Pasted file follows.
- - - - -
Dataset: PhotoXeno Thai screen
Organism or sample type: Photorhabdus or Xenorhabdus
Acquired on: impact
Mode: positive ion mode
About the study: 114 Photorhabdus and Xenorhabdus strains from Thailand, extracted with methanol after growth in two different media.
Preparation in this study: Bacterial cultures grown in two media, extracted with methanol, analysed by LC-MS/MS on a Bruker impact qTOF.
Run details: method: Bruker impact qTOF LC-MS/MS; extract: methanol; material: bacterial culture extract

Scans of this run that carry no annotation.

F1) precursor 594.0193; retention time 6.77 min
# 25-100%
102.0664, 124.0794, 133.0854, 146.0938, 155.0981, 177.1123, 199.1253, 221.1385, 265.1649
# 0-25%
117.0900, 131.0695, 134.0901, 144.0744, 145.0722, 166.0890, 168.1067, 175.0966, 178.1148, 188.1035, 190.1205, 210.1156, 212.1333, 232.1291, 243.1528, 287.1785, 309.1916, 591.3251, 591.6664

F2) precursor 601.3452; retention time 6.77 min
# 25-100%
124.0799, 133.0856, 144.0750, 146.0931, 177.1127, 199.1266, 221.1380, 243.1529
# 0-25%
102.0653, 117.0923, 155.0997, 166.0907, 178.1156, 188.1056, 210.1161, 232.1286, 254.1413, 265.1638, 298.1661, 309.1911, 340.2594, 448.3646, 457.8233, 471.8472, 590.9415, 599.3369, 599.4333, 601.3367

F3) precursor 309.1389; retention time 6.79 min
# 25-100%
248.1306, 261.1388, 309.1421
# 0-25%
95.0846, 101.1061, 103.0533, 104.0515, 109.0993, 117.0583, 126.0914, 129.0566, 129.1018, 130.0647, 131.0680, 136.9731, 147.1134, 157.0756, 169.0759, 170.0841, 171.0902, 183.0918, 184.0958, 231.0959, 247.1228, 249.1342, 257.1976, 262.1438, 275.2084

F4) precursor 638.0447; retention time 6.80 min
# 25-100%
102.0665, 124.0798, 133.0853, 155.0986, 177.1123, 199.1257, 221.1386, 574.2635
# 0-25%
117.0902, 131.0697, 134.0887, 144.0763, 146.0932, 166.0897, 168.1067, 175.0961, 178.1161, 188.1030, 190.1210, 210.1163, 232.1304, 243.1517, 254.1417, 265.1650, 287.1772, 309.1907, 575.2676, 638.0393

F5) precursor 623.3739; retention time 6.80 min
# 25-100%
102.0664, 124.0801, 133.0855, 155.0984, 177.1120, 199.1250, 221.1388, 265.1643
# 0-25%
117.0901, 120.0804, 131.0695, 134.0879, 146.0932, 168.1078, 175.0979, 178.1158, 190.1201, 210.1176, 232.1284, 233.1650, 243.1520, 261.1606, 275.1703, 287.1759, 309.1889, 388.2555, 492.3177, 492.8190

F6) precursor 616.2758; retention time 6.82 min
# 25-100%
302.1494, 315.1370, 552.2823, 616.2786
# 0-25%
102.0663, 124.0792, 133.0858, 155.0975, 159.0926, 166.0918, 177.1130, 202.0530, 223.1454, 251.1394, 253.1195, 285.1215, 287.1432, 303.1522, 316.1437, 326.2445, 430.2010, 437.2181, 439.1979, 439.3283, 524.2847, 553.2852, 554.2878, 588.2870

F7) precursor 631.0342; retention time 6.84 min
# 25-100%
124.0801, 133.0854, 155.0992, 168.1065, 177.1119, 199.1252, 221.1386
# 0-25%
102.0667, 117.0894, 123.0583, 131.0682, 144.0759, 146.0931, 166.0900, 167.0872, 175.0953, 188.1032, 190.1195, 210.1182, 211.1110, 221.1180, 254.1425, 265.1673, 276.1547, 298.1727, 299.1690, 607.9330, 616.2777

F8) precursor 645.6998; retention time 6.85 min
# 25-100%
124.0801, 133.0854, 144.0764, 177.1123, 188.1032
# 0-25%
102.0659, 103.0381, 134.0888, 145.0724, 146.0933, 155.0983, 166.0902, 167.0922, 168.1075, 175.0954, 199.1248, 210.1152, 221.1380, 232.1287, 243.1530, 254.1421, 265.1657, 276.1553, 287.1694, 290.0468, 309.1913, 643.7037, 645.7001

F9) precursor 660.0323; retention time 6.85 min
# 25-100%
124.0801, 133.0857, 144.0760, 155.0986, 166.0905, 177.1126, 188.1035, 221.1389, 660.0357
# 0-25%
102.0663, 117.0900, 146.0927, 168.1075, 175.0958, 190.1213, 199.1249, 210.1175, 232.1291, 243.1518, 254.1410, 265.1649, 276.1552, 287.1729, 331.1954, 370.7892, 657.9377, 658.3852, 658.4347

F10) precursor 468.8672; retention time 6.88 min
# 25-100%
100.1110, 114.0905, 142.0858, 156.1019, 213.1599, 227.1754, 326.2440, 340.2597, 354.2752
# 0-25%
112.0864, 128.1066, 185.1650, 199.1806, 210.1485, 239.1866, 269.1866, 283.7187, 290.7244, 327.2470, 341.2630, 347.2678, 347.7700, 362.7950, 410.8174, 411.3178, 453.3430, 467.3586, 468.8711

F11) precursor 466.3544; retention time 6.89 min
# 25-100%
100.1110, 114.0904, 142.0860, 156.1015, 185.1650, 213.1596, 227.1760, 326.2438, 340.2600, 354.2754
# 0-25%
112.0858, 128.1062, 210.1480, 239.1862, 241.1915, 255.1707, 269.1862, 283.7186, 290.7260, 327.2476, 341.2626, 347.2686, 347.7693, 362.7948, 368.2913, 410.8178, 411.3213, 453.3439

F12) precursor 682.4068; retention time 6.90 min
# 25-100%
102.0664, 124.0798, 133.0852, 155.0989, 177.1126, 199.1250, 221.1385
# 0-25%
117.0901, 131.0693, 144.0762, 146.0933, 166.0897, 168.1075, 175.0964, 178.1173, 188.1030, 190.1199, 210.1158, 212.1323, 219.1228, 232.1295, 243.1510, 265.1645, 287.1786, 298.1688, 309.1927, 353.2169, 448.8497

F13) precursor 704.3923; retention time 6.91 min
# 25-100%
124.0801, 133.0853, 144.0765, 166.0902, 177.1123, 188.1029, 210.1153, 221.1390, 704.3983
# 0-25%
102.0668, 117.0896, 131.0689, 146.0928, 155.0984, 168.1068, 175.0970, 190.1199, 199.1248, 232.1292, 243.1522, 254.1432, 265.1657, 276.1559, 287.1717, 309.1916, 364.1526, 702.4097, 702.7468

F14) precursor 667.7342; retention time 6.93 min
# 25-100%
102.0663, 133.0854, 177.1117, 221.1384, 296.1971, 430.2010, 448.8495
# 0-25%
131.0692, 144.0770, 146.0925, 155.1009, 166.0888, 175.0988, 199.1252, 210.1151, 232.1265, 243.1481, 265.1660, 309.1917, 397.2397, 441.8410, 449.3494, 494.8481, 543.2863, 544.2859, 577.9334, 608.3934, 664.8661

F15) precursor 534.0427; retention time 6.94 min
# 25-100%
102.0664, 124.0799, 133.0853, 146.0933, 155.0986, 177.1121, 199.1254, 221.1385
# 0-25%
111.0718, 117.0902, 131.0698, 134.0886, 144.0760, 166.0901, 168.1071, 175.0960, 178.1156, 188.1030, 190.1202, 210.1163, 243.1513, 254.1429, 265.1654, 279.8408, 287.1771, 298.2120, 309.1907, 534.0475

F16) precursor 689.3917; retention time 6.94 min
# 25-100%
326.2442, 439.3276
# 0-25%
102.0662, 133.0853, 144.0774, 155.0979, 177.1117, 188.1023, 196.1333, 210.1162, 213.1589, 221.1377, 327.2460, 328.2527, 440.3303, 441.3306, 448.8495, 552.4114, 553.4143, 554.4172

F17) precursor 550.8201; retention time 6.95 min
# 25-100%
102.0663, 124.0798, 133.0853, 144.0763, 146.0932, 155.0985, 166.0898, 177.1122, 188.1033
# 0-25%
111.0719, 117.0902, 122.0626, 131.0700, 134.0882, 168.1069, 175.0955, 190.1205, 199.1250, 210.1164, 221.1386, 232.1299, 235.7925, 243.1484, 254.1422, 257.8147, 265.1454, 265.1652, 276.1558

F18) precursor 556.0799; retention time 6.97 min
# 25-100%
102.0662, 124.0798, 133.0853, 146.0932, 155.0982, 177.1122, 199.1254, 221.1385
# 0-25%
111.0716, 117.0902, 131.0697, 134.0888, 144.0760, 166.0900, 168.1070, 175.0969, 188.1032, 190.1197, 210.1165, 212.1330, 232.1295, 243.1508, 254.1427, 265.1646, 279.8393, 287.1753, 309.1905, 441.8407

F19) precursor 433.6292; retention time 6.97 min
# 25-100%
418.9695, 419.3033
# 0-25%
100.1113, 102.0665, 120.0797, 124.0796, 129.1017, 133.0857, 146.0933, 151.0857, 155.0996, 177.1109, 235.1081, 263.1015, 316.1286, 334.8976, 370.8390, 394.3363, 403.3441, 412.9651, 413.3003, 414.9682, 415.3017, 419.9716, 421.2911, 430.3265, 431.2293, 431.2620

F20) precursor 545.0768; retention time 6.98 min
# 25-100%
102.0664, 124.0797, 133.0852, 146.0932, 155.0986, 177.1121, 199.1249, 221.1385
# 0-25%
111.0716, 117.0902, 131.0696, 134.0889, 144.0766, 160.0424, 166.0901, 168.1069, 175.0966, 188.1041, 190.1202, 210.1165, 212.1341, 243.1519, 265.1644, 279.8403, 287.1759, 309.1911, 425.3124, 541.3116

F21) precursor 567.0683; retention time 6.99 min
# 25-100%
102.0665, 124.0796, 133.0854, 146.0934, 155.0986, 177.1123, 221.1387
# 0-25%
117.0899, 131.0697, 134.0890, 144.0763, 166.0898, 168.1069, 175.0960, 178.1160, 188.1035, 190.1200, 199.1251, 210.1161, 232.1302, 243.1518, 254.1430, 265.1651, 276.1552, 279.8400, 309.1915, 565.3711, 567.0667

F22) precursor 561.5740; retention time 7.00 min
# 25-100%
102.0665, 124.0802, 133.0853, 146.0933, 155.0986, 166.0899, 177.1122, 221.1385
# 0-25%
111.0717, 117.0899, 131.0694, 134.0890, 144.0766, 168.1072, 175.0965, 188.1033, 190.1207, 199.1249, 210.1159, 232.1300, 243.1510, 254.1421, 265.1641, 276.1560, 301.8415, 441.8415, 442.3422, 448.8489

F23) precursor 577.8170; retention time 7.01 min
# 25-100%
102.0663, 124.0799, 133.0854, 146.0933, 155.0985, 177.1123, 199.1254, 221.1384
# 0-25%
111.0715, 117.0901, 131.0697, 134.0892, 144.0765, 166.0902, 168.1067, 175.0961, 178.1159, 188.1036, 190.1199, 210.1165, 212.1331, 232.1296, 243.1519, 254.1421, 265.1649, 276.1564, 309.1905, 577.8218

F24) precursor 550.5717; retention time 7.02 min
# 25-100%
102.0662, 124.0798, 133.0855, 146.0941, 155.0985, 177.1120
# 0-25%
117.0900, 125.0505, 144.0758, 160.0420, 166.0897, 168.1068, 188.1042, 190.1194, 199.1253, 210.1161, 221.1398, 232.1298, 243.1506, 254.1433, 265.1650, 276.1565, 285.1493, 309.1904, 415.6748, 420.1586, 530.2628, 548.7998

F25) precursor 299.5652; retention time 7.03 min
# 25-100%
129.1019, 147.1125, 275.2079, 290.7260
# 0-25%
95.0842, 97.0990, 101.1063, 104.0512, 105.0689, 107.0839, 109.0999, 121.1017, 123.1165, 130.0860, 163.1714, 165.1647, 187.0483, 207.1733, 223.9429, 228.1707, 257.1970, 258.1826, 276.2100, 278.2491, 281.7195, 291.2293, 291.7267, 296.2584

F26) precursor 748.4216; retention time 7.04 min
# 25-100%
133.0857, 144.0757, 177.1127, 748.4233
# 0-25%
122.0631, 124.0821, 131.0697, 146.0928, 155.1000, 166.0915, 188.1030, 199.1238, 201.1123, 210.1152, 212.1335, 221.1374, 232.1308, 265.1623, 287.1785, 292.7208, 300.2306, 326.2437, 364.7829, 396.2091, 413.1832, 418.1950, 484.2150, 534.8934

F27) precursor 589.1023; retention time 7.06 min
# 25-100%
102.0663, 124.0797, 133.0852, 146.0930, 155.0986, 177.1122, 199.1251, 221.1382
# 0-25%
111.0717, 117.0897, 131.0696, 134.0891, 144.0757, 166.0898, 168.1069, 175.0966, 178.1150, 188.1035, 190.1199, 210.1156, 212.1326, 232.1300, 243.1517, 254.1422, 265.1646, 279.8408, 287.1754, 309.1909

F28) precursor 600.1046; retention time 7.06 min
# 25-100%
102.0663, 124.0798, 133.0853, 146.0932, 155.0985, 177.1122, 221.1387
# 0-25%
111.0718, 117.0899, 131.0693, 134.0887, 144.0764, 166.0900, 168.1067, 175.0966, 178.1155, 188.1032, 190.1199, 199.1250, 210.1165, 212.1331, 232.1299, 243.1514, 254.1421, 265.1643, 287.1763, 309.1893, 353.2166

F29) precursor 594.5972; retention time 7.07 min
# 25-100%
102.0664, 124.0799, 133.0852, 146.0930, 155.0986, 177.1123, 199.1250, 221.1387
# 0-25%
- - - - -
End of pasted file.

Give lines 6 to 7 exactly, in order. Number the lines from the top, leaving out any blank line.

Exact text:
Preparation in this study: Bacterial cultures grown in two media, extracted with methanol, analysed by LC-MS/MS on a Bruker impact qTOF.
Run details: method: Bruker impact qTOF LC-MS/MS; extract: methanol; material: bacterial culture extract